Hybrid Events in Higher Education

London (UK), June 2023 - (by Sergei Tugarinov, Kaltura, UK) What does the status of video content, virtual participation/learning, and hybrid experiences look like in 2023? Where could higher education institutions use improvement?

As a horizontal market leader in the education and events spaces, Kaltura recently partnered with a research and survey firm to explore the role and impact of hybrid experiences on institutions. The goal was to identify groups within higher ed that use hybrid events and experiences, what roles hybrid events play, and whether the institutions feel well served by solutions and platforms in the marketplace.

The survey was administered to 450 respondents from the US and abroad and included equal numbers of respondents from departments of Continuing Education, Academic Technology, Marketing, Alumni Relations, Admissions, and Professional Development.

Among the findings was that hybrid audiences are larger and can be more valuable than in person only. Other results included the following:

  • Forty-eight percent of in-person experiences include an online component, and on average, hybrid audiences are 13% larger.
  • Online events typically create a lower barrier to entry and entail a much lower supporting cost than in-person gatherings.
  • More than half of the value of respondents' hybrid events was reported to come from the digital audience!

Among the problems identified was that organizations may not offer enough hybrid support, including the fact that

  • 79% of organizations surveyed have not formally established KPIs to measure engagement and the impact of hybrid events
  • 68% of respondents were bearing the associated costs of hybrid/in-person events without realizing the financial benefits

Among the suggestions to emerge was that organizations shouldn’t invest in content without managing returns. Although virtually all respondents were using video tools, only 38% have a video CMS (content management system) in place.
Furthermore, linked to the above section, it seems likely that higher-education institutions are bringing forward video content and hybrid events, but without reaping the full benefit. Specifically, they're not adequately managing the large amount of content they produce; can lose branding and control over content distributed through public channels; and are not able to receive the full added value from hybrid experiences and video content.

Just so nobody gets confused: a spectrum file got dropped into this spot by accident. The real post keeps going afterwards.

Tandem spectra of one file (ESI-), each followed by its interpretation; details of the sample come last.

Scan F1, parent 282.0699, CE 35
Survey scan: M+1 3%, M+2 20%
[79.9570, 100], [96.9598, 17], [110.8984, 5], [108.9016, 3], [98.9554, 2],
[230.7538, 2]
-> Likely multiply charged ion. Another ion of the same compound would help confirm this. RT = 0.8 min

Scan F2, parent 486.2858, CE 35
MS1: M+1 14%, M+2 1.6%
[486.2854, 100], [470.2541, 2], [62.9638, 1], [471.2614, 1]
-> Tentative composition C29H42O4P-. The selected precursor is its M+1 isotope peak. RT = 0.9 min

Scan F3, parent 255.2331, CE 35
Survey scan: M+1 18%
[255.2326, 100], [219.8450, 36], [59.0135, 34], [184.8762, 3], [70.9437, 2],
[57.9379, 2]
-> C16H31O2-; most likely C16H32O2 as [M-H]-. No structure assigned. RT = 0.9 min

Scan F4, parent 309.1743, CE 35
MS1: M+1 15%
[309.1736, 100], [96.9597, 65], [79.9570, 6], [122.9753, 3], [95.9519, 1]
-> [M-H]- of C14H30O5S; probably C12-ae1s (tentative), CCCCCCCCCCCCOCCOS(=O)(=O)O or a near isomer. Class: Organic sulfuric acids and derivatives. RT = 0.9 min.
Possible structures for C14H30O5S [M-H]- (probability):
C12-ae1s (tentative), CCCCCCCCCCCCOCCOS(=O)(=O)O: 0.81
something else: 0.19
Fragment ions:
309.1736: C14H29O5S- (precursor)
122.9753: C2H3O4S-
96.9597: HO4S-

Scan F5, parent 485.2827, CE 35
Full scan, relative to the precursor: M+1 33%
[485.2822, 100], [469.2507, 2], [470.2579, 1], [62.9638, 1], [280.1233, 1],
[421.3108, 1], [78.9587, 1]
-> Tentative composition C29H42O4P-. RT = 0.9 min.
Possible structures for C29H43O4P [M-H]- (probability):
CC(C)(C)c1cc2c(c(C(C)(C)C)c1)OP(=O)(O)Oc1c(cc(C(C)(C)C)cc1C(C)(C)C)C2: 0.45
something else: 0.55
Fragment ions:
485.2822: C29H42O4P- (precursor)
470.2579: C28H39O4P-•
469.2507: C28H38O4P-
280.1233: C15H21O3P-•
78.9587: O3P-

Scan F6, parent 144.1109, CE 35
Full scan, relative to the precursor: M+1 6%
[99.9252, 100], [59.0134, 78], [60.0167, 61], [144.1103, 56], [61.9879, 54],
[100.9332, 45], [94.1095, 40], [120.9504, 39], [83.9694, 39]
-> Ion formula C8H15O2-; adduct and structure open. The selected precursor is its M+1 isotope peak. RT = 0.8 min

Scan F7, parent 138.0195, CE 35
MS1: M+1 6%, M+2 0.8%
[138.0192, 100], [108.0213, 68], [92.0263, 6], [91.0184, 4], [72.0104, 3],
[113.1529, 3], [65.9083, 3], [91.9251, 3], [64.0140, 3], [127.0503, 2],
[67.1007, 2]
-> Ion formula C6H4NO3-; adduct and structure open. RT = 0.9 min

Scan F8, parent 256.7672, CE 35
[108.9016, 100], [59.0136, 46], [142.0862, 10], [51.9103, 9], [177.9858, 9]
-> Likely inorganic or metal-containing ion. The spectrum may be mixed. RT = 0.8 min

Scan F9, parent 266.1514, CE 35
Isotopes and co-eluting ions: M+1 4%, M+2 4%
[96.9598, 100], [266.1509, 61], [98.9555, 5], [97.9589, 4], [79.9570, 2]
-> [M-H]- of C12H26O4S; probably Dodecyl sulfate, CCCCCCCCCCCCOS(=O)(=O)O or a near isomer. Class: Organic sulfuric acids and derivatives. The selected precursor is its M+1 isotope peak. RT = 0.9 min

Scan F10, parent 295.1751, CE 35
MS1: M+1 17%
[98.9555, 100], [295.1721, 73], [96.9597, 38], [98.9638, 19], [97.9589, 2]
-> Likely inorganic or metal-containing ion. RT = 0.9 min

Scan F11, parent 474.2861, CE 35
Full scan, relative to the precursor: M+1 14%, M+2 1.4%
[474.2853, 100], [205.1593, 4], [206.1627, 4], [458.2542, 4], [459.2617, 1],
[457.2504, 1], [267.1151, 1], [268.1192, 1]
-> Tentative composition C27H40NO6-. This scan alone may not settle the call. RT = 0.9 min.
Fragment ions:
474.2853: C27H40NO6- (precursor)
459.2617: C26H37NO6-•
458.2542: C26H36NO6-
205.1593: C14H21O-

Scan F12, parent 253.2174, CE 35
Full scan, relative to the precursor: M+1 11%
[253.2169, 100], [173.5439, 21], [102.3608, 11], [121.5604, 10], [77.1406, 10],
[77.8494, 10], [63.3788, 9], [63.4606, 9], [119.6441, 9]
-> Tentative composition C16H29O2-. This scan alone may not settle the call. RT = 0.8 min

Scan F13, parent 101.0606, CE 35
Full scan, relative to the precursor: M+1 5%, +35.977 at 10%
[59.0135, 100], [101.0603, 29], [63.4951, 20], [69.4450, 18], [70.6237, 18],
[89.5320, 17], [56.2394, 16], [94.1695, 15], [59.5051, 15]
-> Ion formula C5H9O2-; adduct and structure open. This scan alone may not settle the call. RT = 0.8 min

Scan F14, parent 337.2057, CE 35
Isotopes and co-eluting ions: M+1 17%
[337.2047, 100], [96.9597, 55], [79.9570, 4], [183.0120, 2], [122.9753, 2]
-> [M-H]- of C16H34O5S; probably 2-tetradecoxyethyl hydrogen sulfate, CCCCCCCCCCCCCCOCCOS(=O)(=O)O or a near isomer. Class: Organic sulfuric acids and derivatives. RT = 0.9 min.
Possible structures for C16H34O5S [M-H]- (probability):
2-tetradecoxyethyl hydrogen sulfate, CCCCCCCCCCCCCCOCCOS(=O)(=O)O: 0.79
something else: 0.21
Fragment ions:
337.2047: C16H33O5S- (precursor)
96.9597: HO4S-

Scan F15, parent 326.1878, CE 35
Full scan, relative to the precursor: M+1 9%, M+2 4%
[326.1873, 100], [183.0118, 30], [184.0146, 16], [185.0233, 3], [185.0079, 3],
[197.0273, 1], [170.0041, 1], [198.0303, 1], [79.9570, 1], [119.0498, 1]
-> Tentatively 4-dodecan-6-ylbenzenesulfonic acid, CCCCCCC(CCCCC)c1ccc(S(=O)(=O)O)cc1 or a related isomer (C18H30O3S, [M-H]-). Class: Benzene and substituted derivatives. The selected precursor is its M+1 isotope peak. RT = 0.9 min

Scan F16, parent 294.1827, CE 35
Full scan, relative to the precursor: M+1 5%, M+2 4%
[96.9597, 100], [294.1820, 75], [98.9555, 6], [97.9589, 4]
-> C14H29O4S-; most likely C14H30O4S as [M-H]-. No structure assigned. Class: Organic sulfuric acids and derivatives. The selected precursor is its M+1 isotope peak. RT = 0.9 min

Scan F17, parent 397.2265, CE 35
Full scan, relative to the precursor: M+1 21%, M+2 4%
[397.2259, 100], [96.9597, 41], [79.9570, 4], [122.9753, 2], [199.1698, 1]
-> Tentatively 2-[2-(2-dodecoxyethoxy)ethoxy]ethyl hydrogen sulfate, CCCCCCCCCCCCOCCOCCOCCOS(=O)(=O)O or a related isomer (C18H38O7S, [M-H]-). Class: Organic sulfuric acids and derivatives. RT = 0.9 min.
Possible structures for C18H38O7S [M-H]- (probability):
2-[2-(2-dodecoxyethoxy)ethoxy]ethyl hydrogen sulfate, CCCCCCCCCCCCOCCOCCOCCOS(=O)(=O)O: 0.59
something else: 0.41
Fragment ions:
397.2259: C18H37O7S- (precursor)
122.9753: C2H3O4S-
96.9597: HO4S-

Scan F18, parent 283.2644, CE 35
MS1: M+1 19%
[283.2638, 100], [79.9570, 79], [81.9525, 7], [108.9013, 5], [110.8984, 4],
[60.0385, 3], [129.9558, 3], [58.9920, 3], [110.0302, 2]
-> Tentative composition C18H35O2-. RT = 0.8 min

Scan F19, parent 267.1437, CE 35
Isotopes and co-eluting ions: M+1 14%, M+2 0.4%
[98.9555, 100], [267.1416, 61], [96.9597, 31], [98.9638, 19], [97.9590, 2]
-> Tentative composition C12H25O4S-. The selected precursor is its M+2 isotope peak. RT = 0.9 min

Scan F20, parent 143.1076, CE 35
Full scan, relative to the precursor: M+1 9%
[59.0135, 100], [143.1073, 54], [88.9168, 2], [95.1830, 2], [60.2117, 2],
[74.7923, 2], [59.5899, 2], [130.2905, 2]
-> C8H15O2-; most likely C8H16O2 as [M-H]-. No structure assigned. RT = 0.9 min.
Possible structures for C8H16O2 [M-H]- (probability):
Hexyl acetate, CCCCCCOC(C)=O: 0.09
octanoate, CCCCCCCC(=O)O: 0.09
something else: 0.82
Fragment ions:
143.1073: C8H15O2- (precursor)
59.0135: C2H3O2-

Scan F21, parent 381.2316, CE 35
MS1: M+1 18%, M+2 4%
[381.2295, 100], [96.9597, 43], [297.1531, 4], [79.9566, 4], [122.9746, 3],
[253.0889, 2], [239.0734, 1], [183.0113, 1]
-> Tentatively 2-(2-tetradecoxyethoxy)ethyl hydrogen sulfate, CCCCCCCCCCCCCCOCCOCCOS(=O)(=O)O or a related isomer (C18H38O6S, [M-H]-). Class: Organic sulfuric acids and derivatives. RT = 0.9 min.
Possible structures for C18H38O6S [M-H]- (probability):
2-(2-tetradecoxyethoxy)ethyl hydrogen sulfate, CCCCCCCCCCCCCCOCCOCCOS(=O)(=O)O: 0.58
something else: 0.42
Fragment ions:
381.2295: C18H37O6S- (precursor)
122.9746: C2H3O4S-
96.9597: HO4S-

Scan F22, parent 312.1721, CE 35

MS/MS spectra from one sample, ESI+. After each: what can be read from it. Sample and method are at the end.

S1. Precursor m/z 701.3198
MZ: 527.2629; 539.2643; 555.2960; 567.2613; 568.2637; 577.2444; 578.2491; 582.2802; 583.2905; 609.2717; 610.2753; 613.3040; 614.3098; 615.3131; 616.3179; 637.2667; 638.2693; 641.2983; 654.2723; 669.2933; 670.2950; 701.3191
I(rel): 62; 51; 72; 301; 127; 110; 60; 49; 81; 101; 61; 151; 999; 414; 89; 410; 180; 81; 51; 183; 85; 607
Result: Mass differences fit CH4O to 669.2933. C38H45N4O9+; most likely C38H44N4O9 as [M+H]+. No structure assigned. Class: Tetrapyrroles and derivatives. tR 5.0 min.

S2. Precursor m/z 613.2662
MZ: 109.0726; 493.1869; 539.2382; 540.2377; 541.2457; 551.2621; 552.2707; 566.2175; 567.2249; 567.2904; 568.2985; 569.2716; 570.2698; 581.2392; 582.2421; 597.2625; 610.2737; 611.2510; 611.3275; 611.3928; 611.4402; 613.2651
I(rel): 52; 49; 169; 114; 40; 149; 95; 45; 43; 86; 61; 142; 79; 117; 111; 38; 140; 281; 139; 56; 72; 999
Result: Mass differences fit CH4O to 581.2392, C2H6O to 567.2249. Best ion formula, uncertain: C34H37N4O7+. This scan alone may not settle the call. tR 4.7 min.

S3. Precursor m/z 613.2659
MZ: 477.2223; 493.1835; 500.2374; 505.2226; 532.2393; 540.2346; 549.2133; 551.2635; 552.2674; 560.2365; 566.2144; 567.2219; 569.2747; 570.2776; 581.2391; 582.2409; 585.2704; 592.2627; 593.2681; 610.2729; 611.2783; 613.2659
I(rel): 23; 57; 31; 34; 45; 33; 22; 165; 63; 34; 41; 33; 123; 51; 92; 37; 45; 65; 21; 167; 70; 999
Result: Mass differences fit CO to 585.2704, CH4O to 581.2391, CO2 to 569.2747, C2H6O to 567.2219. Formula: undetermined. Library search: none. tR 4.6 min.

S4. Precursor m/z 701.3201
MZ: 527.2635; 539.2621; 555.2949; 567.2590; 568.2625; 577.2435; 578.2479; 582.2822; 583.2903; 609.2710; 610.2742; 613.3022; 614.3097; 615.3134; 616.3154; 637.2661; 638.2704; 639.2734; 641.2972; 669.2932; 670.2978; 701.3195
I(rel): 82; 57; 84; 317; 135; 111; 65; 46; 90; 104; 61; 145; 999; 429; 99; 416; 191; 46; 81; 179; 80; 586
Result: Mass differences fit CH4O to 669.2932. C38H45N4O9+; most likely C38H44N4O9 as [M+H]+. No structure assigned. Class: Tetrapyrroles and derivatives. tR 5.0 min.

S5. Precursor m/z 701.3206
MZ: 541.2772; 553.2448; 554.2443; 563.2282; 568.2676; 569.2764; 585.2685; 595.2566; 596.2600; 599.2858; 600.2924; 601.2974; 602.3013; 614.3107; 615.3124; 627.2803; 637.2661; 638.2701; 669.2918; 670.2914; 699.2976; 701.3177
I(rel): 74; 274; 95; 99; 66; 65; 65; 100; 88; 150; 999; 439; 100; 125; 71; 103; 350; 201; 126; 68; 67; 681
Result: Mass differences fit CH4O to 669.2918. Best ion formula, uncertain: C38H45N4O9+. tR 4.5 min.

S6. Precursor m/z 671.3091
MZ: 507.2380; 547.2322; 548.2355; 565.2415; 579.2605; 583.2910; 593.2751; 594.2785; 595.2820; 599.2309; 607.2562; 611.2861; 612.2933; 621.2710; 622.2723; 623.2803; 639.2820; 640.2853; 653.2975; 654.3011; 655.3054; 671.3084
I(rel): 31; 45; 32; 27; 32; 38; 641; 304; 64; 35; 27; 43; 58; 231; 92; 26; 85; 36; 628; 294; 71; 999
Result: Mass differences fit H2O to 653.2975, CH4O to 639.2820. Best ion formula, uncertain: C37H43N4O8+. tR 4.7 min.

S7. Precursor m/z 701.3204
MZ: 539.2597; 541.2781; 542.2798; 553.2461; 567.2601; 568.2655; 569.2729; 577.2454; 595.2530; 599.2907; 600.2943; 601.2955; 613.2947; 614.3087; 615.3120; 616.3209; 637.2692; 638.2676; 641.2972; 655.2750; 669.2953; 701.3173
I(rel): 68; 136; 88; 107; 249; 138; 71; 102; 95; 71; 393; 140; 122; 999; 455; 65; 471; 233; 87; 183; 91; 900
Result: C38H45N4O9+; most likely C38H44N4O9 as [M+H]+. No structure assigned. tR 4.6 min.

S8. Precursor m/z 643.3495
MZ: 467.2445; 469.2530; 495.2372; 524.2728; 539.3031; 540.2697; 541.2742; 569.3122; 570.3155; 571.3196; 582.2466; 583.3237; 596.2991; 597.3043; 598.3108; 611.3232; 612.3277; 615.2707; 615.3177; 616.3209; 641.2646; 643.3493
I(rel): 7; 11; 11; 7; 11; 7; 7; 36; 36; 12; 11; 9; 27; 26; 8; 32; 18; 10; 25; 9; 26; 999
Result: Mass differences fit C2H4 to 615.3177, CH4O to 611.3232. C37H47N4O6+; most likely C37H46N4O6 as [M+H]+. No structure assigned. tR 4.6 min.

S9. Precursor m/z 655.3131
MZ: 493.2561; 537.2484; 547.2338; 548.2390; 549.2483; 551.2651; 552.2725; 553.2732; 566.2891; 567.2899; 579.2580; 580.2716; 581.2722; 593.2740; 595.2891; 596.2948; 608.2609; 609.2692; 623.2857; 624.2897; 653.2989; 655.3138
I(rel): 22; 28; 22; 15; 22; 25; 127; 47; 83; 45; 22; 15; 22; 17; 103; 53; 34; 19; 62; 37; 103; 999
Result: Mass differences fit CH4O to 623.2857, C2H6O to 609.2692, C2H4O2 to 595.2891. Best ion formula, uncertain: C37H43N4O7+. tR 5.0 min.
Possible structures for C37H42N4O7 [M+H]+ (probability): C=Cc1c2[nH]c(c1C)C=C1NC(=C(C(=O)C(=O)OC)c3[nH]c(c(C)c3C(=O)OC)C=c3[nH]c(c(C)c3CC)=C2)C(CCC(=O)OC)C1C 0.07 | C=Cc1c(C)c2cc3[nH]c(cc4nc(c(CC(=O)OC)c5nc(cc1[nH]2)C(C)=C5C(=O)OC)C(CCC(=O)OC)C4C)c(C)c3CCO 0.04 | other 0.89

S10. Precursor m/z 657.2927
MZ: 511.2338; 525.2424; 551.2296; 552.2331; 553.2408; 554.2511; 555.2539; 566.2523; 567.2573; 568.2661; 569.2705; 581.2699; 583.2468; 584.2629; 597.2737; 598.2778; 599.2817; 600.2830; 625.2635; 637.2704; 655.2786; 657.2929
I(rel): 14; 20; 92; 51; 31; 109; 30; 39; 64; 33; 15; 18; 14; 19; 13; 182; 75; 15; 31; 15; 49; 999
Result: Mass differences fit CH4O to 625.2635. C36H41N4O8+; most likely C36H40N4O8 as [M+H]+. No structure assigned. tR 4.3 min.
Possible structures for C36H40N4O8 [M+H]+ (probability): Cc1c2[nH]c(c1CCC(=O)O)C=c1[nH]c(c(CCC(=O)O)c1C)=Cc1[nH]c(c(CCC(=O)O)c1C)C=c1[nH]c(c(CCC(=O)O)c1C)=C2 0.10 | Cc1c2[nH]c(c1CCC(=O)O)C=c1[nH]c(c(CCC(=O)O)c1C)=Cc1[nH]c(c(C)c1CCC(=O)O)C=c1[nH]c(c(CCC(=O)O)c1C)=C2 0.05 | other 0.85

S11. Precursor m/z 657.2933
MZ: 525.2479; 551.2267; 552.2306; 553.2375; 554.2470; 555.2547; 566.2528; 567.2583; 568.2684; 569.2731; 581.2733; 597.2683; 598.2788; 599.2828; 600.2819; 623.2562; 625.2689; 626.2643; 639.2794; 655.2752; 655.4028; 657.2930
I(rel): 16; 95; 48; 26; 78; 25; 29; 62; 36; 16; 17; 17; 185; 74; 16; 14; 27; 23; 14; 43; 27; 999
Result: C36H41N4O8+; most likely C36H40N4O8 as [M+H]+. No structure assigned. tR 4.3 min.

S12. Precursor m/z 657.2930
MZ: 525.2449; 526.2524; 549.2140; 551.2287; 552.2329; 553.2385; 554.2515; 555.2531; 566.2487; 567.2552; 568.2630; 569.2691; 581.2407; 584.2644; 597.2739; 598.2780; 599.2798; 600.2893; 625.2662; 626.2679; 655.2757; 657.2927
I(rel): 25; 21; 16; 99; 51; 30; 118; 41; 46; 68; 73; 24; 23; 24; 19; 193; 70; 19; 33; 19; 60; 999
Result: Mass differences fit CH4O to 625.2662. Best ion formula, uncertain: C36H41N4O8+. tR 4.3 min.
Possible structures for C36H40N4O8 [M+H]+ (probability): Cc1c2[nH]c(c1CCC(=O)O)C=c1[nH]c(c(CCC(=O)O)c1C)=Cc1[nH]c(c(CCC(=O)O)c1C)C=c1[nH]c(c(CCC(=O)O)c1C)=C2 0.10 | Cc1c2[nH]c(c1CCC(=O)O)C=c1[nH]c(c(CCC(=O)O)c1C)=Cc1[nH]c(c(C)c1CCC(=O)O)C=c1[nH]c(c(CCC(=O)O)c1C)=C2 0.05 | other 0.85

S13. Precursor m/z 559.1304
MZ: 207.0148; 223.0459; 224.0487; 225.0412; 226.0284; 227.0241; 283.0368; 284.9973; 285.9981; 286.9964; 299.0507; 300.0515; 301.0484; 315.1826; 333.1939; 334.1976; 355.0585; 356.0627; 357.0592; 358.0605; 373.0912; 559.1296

Another major finding was that multiple vendors increase complexity and complexity increases cost:

  • Higher ed institutions use 4.7 video capture and creation tools on average and work across 2.6 teams managing virtual and hybrid events.
  • Twenty percent of those surveyed use more than six tools.
  • Forty eight percent of institutions cited cost reduction as an improvement they want to make. Unfortunately, using more tools (especially across several departments in large institutions) leads to higher complexity in hybrid event production and inevitably to higher costs.

This leads to the conclusion that organizations need fewer and better tools. This was deduced from the fact that

  • 95% of respondents were concerned they couldn't adequately support hybrid audiences
  • 42% felt it was difficult passing data to an LMS
  • 30% were concerned about assessing engagement
  • 23% worried they couldn't enable equal participation.

It appears most higher-ed institutions would benefit from consolidating their tools across organizational departments. Solutions that can take multiple functions and use cases would also support hybrid events and learning styles, particularly through ease of use.

In interpreting the results, it emerged that respondents had differing definitions of hybrid events:

  • Forty-three percent described them as shared access activities in which content was available to live/in-person participants (including remote participation synchronous with the live event) as well as on-demand viewing.
  • Interestingly, however, nearly a third of higher-ed professionals surveyed (28%) defined "hybrid" as more than simply shared access. To them, hybrid indicated an event that would offer separate, dedicated interfaces for each type of attendee and additionally create possibilities for remote attendees to communicate in real time.

Overall, the findings strongly suggest that at present, a lack of preparedness and technology infrastructure for content management and distribution is preventing higher-ed institutions from getting the most out of hybrid events. Additionally, video content often does not realize its full potential without dedicated CMS and distribution channels. Additionally, consumer platforms shortened the lifetime of created videos, shrank potential audiences, and may have the disadvantage of placing content alongside competing messages, brands, and content.

Broadly formulated, while institutions and respondents generally recognized the opportunities and advantages of video and hybrid formats, they also still saw hurdles to adequately setting up and executing the experiences.

To take the best advantage of hybrid events, it's likely these institutions need to consolidate tools and focus on fewer vendors who are able to provide streamlined but more versatile technology solutions. Ideal platforms could support digital-first needs; centrally aggregate content and management across departments; enable real-time participation; and serve multiple use cases for multiple audiences.